Dozens of Prince George’s County students learned how studying science can give their career prospects a lift after a visit from accomplished scientists ranging from an inventor to an astronaut.
About 60 high school students from across the county attended a July 20 Science Career Day on the campus of Bowie State University.
“Everything I heard was good,” said Adedolape Adegbite, 18, of Bowie. “I’ve loved every single thing here.”
The talk was one of the final events for the students who were enrolled in the Pre-College Science Scholars Academy. The academy, which is funded by the National Science Foundation, is a three-year program staged during the summer that gives students the ability to gain eight college credits that can be used at most national universities, said BSU spokeswoman Damita Chambers.
The program is free for the students, and each person enrolled is chosen based on a combination of grades and submitted essays, Chambers said. Those students selected for the program spend about six weeks living and taking classes on Bowie State’s campus.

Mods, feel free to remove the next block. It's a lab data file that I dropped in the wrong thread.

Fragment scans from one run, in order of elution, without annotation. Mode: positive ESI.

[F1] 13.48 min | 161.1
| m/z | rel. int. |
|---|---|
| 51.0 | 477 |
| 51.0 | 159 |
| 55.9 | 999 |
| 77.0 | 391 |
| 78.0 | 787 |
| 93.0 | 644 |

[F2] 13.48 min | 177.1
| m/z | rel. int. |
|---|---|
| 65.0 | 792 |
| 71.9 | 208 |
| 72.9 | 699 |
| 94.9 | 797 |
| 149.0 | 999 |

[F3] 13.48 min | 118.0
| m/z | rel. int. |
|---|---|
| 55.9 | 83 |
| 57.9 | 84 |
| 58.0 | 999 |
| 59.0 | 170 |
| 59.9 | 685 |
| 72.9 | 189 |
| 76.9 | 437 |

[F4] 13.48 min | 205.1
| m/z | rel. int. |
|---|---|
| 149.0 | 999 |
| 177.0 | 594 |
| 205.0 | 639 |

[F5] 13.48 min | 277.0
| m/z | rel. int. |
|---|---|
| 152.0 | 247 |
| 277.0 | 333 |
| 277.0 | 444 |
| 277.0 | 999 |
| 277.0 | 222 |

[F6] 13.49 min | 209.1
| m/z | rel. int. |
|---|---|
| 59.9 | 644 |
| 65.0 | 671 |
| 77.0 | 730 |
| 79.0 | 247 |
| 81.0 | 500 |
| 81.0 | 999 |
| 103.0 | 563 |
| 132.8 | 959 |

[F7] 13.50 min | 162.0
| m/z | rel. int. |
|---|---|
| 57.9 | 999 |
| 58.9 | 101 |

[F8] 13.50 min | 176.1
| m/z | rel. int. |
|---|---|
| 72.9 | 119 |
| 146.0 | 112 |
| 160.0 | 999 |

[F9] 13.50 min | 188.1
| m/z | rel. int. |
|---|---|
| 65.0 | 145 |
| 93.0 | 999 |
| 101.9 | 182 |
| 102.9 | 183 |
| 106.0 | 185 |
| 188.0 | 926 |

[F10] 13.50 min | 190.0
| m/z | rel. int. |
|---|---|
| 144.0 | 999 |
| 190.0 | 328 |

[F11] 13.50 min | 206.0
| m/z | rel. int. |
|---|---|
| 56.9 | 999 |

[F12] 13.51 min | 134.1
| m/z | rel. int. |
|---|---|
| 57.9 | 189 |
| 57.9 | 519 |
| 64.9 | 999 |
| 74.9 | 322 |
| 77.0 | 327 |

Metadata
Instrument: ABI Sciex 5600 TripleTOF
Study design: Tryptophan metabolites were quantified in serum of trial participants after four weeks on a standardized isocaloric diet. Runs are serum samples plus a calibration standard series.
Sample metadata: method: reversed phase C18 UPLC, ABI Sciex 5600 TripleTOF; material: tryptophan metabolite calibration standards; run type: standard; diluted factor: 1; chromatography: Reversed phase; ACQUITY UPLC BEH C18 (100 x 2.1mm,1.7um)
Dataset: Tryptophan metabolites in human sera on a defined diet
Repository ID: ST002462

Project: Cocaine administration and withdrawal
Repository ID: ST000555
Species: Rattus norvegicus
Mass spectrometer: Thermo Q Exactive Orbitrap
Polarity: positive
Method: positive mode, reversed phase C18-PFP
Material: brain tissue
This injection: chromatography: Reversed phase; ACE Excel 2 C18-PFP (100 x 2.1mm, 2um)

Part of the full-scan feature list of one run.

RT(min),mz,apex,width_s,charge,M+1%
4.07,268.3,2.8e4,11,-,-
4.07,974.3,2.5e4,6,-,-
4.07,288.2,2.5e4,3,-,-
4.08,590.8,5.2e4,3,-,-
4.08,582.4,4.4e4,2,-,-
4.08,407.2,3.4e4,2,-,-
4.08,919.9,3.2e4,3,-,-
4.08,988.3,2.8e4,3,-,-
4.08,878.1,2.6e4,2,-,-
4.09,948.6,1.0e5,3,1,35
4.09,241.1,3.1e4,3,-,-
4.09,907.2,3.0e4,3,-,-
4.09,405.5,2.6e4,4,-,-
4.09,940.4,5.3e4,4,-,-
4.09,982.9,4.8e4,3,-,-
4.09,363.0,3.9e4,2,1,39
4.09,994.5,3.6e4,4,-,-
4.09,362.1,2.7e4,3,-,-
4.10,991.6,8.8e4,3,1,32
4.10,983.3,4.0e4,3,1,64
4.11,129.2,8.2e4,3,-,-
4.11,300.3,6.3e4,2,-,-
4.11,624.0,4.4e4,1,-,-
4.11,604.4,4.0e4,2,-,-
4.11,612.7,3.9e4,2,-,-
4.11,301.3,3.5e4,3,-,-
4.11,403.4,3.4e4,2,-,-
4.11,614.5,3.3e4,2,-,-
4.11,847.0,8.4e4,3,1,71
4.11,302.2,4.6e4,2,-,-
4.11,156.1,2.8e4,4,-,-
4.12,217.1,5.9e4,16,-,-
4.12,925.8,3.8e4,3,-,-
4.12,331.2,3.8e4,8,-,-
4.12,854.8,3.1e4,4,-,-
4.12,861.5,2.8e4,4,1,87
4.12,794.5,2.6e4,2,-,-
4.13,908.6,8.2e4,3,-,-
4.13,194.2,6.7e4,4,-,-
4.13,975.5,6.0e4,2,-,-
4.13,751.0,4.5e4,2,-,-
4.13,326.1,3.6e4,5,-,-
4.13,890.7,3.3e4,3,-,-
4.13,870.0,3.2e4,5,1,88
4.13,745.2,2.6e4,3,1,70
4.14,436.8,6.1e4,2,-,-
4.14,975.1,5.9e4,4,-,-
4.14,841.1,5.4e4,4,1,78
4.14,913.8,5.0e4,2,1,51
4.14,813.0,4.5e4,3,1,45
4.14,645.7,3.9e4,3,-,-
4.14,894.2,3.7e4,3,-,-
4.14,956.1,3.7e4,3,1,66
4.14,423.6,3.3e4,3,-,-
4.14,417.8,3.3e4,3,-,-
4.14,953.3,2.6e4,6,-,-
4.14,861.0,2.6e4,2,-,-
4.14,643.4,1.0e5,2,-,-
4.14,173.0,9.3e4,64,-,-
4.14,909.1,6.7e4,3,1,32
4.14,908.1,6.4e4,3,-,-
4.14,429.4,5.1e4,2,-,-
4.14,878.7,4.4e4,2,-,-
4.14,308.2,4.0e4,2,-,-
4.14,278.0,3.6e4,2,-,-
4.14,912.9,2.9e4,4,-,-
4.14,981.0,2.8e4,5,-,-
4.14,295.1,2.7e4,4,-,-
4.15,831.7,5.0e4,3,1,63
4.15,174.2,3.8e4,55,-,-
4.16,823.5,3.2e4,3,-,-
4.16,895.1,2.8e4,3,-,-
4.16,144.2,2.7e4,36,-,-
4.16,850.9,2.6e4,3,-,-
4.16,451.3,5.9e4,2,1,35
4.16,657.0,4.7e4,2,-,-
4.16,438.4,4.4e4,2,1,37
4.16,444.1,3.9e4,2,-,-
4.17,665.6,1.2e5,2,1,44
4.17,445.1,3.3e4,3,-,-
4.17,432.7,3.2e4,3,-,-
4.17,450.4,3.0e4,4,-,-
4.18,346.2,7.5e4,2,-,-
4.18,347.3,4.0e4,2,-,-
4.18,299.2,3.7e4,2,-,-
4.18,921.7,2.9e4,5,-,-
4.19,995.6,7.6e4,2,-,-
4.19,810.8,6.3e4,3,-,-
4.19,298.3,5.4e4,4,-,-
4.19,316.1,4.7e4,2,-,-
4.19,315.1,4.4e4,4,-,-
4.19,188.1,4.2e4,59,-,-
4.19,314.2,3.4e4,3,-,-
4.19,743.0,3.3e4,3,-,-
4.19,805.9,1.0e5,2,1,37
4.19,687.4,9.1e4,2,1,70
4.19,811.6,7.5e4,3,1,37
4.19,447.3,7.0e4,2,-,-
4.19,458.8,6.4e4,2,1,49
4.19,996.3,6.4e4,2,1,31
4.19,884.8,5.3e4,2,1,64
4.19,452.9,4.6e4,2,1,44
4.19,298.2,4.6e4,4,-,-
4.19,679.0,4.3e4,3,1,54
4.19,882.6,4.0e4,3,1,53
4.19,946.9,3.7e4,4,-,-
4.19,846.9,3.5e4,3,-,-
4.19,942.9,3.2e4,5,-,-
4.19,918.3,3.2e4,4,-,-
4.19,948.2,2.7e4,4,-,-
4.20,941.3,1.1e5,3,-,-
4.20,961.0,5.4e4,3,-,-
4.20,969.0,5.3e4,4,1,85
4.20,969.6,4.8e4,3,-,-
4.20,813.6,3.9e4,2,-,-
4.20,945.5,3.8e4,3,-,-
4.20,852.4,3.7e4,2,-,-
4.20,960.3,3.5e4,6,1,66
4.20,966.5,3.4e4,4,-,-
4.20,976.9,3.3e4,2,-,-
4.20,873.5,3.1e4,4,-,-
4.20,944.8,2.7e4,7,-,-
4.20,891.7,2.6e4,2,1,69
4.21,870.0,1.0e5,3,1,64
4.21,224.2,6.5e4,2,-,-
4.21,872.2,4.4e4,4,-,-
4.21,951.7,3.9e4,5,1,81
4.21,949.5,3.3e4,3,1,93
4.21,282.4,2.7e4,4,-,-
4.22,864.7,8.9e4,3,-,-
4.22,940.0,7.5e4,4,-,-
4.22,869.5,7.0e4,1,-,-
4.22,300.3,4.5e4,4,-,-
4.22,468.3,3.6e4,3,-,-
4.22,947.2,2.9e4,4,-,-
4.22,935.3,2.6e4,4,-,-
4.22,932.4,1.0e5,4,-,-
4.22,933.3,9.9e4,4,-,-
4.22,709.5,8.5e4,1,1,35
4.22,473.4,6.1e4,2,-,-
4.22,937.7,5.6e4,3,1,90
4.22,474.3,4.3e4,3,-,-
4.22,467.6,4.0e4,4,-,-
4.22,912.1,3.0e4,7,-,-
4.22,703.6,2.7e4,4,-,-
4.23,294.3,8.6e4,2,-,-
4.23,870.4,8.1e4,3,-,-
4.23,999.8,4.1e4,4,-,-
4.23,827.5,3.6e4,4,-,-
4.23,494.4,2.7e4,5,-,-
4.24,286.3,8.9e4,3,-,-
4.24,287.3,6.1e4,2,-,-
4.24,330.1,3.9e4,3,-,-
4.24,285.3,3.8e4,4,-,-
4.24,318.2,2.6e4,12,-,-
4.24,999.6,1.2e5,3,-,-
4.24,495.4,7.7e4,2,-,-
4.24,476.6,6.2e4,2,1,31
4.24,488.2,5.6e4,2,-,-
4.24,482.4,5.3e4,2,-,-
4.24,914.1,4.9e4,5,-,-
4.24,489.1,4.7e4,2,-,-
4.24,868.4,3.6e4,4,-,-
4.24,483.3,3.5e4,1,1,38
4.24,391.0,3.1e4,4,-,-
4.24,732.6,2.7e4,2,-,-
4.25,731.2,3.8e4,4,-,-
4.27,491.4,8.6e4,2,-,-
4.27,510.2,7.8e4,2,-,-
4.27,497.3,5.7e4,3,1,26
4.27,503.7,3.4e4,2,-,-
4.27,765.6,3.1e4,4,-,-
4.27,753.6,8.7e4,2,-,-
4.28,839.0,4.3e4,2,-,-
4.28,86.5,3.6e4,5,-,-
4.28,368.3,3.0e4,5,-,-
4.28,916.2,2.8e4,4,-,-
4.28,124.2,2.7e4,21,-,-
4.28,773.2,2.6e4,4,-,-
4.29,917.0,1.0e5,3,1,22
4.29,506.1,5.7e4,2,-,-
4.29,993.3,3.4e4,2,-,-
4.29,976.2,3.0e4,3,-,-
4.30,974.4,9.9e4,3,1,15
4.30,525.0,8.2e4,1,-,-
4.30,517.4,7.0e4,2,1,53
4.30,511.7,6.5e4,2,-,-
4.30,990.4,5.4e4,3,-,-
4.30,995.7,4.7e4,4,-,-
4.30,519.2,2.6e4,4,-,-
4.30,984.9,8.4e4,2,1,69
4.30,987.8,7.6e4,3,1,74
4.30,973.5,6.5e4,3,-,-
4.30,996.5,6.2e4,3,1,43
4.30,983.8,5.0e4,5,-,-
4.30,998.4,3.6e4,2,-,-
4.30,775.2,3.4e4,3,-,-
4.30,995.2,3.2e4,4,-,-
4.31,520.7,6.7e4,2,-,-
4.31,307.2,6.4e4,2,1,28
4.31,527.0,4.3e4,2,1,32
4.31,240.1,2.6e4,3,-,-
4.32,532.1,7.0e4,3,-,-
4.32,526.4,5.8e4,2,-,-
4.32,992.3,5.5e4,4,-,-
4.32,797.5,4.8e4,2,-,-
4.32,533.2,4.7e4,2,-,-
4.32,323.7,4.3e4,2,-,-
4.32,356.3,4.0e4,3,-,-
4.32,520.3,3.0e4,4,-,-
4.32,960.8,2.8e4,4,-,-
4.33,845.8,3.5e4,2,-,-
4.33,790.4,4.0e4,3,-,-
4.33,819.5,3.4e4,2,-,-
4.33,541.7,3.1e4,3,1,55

The program, which gives college-level courses to high schoolers, is intensive, said Brittany Johnson from Temple Hills. The classes on biology Johnson has taken at BSU have gone into greater depth than the ones she had in high school, she said.
“This is much different than high school,” Johnson said. “It’s kind of stressful.”
Speakers such as Jeanette Epps — an astronaut in training at such locations as Houston, Texas, while she prepares for her first voyage into space — spoke to the group about the importance of having good mentors to help guide their progress.
“Have someone to encourage you and not discourage you,” she said.
James West of Baltimore, who in 1964 co-invented the Electret Microphone — used by 90 percent of microphones — informed the students of the challenges they might face.
West told the students that in the fields of science and technology, minorities and women make up about 5 percent of professionals working in the field, West said. However, with society become more and more interconnected and reliant on technology, jobs in science will be more and more important in the future, West said.
“What you need to decide now is what you want,” he said. “I strongly suggest you pay now and collect the benefits later.”
Some of the students, such as David Belton of Temple Hills, already have begun to make sacrifices for science.
“This summer I wanted to get a job but I think this is more important,” said the 15 year-old rising junior at Suitland High School. “It’s been an interesting experience.”